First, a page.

Why sports should embrace bilateral asymmetry: a narrative review

Afonso, Jose, Pena, Javier, Sa, Mario, Virgile, Adam, Garcia-de-Alcaraz, Antonio and Bishop, Chris ORCID logoORCID: https://orcid.org/0000-0002-1505-1287 (2022) Why sports should embrace bilateral asymmetry: a narrative review. Symmetry, 14 (10) , 1993. ISSN 2073-8994 [Article] (doi:10.3390/sym14101993)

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(1) Background: Asymmetry is ubiquitous in nature and humans have well-established bilateral asymmetries in their structures and functions. However, there are (mostly unsubstantiated) claims that bilateral asymmetries may impair sports performance or increase injury risk. (2) Objective: To critically review the evidence of the occurrence and effects of asymmetry and sports performance.
(3) Development: Asymmetry is prevalent across several sports regardless of age, gender, or competitive level, and can be verified even in apparently symmetric actions (e.g., running and rowing).
Assessments of bilateral asymmetries are highly task-, metric-, individual-, and sport-specific; fluctuate significantly in time (in magnitude and, more importantly, in direction); and tend to be poorly correlated among themselves, as well as with general performance measures. Assessments of sports-specific performance is mostly lacking. Most studies assessing bilateral asymmetries do not actually assess the occurrence of injuries. While injuries tend to accentuate bilateral asymmetries, there is no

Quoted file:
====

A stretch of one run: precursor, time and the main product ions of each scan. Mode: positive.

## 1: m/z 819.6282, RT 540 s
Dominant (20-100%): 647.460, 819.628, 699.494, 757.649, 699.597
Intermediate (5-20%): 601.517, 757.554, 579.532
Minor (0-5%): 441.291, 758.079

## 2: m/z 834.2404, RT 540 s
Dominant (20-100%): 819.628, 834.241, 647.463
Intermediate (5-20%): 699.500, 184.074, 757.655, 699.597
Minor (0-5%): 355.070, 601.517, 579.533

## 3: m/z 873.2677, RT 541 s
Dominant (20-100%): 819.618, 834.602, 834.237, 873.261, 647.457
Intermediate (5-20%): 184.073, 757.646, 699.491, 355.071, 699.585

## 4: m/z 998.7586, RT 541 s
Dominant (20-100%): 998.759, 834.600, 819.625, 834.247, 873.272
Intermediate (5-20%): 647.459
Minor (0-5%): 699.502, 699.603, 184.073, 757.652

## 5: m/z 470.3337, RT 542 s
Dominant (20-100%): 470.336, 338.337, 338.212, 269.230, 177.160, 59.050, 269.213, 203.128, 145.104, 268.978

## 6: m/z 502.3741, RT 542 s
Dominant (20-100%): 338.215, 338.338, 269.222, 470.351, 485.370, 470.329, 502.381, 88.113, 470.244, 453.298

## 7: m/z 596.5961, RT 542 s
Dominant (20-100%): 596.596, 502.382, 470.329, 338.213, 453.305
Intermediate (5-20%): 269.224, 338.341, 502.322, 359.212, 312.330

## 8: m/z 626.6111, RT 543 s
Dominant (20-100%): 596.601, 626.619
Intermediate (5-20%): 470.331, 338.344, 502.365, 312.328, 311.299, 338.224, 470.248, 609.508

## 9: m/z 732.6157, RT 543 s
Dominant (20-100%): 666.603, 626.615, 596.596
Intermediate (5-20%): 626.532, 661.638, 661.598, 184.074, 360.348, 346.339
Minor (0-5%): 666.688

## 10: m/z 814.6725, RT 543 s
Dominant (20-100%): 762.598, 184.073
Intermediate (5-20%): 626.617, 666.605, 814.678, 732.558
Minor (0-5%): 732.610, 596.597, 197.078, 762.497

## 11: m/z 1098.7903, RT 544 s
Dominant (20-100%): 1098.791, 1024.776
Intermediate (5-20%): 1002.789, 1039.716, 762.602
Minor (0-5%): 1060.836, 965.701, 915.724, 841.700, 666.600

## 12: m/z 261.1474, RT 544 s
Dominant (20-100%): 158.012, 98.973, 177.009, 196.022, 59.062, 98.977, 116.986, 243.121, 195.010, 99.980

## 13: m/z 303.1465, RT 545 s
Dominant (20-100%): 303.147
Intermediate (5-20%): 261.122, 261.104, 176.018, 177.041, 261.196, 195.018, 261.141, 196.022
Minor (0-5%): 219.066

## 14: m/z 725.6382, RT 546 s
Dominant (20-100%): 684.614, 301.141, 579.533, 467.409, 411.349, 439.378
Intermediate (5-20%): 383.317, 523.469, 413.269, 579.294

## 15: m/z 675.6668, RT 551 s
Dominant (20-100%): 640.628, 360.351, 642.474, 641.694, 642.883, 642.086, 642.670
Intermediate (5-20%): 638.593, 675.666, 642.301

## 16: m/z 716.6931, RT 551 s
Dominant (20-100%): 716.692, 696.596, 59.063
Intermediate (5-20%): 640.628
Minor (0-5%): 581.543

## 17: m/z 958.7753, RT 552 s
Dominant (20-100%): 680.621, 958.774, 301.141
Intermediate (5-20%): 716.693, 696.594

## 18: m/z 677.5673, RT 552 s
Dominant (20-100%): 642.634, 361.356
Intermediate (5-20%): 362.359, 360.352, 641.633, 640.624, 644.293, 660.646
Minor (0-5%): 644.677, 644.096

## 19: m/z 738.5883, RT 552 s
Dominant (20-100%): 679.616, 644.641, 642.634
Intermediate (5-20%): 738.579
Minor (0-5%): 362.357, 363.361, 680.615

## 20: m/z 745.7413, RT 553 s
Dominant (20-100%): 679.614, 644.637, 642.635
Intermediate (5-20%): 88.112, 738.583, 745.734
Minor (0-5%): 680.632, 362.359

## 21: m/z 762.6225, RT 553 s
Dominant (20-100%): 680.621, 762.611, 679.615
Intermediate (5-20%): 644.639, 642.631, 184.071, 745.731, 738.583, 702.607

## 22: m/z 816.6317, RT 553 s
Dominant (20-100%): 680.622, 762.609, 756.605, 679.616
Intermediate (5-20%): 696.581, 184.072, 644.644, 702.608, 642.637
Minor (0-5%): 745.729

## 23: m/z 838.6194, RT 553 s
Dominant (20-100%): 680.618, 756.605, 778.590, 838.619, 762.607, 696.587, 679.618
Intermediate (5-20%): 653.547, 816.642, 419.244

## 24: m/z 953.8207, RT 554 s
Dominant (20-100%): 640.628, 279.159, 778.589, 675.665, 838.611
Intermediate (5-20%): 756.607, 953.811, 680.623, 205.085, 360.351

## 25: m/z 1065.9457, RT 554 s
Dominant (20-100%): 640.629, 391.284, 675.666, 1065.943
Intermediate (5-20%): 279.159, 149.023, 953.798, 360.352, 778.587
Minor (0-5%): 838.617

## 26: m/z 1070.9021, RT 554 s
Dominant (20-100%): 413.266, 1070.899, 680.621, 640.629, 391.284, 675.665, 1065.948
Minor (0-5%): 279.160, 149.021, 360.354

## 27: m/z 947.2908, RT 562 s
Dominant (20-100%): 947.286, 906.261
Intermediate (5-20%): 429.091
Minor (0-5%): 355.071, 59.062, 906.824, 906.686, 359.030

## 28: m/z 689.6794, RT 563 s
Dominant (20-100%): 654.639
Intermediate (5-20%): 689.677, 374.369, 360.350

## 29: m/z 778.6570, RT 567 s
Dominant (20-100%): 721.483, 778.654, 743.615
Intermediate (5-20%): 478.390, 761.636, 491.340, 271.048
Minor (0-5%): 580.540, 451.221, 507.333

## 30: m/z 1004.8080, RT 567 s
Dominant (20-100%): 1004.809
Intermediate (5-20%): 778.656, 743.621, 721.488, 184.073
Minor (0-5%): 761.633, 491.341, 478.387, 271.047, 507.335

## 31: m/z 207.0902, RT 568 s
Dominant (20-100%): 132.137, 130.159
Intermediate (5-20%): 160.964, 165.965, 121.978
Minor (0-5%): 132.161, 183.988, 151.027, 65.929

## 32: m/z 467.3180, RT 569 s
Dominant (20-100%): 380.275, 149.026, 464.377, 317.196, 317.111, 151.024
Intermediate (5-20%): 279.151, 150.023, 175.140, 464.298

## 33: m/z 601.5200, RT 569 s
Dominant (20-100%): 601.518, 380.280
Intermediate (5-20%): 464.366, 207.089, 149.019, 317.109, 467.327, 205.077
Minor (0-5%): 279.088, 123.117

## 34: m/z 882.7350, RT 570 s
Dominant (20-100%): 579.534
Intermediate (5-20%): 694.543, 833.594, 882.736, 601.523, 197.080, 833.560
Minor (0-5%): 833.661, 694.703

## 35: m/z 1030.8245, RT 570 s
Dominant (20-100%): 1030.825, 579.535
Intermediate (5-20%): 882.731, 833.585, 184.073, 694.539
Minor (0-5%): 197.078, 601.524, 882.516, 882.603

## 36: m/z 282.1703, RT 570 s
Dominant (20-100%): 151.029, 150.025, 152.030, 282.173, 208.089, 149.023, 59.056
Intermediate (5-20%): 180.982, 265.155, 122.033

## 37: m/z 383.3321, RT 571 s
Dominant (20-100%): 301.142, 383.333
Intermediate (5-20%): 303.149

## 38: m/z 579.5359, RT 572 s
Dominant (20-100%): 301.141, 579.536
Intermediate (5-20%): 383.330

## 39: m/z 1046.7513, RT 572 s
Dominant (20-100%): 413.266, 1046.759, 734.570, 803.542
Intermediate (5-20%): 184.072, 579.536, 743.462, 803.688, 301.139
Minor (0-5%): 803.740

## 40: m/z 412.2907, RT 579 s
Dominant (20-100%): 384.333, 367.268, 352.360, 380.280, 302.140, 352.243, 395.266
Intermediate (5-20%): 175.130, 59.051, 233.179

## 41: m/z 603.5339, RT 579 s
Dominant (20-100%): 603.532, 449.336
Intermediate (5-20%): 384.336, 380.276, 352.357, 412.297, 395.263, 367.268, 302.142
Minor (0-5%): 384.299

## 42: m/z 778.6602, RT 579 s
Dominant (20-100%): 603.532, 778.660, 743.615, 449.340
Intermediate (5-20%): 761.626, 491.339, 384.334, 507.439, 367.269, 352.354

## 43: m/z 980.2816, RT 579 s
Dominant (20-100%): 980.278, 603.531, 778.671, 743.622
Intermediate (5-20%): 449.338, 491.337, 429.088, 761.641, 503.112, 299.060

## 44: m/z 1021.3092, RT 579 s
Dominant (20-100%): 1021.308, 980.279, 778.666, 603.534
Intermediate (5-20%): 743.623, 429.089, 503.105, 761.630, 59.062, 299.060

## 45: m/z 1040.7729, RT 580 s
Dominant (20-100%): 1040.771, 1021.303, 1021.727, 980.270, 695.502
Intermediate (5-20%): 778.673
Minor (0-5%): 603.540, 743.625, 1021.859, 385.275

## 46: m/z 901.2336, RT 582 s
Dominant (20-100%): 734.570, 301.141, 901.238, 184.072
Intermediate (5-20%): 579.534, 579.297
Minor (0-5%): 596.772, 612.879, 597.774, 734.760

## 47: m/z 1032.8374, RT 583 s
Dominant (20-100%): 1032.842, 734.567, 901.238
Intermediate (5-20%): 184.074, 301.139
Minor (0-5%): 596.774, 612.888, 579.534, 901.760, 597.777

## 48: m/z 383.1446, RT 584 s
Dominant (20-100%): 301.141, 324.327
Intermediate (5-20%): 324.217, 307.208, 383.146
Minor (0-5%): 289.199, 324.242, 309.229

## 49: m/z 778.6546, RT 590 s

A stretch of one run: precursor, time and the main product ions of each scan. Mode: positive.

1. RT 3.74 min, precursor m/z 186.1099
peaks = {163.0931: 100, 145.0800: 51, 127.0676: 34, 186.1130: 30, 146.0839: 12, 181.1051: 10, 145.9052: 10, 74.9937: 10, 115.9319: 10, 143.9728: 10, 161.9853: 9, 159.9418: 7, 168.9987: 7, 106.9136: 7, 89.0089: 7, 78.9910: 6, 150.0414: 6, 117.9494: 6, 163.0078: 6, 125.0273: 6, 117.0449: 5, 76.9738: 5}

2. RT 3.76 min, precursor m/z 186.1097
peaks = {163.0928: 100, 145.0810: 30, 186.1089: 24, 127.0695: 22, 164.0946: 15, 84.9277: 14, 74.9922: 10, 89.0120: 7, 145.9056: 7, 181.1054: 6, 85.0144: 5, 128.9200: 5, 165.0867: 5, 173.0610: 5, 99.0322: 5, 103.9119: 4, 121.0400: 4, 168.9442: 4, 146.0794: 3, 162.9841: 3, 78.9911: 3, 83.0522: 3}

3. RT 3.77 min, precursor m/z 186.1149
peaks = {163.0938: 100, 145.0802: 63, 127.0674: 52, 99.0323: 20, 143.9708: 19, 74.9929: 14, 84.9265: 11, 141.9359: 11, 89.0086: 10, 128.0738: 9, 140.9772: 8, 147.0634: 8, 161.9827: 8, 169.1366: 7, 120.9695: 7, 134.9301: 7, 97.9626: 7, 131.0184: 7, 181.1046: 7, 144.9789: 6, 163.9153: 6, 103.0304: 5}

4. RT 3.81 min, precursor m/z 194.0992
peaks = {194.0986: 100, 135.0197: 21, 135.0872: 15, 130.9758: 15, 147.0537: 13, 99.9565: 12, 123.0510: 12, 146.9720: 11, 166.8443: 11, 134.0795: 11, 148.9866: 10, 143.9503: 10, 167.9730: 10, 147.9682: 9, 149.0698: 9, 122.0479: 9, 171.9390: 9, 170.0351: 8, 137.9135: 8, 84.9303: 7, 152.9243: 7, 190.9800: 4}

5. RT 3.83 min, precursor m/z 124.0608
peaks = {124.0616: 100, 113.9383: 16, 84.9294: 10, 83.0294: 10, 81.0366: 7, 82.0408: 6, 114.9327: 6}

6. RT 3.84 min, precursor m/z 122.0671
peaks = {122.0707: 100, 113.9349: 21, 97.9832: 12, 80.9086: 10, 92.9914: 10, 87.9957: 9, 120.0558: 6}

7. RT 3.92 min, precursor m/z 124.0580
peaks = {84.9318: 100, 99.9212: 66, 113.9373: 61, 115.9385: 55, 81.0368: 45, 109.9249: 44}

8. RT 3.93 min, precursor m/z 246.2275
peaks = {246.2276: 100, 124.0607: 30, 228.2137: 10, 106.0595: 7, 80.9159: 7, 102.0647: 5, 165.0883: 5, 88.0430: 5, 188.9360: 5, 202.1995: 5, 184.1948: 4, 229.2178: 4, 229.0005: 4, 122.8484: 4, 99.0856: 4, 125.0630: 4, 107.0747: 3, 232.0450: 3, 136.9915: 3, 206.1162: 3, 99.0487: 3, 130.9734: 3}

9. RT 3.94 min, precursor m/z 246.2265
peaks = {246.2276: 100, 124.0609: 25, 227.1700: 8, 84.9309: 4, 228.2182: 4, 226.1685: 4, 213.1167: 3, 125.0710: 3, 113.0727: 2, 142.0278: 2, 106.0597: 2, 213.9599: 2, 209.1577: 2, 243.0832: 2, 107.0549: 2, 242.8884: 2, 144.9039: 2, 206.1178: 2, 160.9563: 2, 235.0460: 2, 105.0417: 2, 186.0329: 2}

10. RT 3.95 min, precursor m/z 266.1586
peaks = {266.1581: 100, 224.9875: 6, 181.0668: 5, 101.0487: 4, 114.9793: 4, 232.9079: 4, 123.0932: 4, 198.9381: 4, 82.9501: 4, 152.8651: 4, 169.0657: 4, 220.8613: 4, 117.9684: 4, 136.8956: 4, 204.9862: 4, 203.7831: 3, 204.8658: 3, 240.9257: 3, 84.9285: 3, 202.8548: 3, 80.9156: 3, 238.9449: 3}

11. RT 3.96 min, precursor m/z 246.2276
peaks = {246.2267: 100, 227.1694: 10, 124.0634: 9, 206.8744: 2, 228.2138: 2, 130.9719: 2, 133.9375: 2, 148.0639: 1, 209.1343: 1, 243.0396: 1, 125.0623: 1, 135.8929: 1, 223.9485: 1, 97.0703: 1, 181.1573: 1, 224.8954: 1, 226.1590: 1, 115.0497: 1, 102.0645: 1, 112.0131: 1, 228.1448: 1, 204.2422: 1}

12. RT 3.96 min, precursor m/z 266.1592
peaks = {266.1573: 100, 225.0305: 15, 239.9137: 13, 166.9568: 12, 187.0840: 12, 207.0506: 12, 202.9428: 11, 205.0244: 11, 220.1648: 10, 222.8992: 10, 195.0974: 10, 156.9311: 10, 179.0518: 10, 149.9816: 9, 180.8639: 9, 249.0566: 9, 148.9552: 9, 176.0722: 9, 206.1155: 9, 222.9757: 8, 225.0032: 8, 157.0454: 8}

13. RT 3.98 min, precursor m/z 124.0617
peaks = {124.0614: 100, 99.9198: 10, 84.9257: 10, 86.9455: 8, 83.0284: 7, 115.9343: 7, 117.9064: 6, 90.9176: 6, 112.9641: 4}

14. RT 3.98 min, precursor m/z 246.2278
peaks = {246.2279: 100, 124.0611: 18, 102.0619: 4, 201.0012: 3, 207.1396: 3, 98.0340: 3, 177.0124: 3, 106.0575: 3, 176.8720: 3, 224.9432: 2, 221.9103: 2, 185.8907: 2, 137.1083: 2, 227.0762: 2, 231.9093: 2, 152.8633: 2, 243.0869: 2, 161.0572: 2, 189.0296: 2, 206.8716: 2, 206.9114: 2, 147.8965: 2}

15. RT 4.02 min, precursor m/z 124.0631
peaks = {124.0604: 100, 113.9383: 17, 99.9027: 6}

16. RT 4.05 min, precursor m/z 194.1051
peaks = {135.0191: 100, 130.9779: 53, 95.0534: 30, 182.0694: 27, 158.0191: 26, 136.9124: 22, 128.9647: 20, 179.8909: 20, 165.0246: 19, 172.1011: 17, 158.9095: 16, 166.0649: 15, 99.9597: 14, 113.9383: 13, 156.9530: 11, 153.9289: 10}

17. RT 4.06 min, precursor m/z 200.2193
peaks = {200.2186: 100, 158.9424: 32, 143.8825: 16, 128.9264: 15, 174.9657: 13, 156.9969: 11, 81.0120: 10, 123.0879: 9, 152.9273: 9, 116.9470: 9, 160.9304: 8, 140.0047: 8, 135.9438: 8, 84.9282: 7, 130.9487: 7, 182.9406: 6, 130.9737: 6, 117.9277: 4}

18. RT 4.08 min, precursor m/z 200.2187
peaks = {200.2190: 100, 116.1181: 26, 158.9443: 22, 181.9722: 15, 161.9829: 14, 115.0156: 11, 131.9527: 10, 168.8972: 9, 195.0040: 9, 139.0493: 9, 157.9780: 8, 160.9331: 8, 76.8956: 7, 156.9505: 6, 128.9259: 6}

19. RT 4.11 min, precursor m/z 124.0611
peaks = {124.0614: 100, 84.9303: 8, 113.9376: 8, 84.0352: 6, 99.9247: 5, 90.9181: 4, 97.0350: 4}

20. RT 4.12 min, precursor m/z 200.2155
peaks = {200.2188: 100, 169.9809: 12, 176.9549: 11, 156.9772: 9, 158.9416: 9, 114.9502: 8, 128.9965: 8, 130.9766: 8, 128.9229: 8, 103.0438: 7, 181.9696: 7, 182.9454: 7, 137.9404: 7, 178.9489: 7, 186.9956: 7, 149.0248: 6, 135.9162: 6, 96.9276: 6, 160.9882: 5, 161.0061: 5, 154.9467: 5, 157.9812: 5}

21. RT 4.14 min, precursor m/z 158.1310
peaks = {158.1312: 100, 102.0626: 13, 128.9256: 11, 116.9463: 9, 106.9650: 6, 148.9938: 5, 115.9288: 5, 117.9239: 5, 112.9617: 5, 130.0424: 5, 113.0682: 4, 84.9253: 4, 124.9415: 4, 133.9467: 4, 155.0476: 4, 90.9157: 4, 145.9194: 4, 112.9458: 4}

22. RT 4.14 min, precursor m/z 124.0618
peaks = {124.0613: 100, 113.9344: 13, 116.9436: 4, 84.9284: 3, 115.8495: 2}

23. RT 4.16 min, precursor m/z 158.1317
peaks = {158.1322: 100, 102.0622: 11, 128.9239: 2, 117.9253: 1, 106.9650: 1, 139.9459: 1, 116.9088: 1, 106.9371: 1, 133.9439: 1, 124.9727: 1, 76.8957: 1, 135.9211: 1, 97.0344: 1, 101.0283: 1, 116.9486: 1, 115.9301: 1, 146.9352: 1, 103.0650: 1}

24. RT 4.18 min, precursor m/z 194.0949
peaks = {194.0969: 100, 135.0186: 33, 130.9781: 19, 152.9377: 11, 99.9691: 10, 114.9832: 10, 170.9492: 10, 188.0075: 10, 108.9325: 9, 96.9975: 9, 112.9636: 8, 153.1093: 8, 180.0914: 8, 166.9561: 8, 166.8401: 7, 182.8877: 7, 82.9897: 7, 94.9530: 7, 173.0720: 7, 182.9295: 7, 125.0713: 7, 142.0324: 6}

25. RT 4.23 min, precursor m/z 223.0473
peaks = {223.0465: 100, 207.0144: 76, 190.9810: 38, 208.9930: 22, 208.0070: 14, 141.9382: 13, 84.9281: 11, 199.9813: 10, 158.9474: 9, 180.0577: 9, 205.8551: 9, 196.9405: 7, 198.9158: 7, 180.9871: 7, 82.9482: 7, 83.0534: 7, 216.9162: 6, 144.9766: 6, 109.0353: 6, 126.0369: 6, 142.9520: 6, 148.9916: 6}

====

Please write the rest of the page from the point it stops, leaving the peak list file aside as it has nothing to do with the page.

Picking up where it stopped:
evidence that pre-existing asymmetries increase injury risk. While training programs reduce certain bilateral asymmetries, there is no evidence that such reductions result in increased sport-specific
performance or reduced injury risk. (4) Conclusions: Bilateral asymmetries are prevalent in sports, do not seem to impair performance, and there is no evidence that suggests that they increase injury risk.

Item Type: Article
Keywords (uncontrolled): symmetry; bilateral asymmetry; interlimb asymmetry; laterality; injury risk; performance
Research Areas: A. > School of Science and Technology > London Sport Institute > Strength and Conditioning at the London Sport Institute
Item ID: 36933
Depositing User: Chris Bishop
Date Deposited: 15 Dec 2022 11:23
Last Modified: 15 Dec 2022 11:23
URI: https://eprints.mdx.ac.uk/id/eprint/36933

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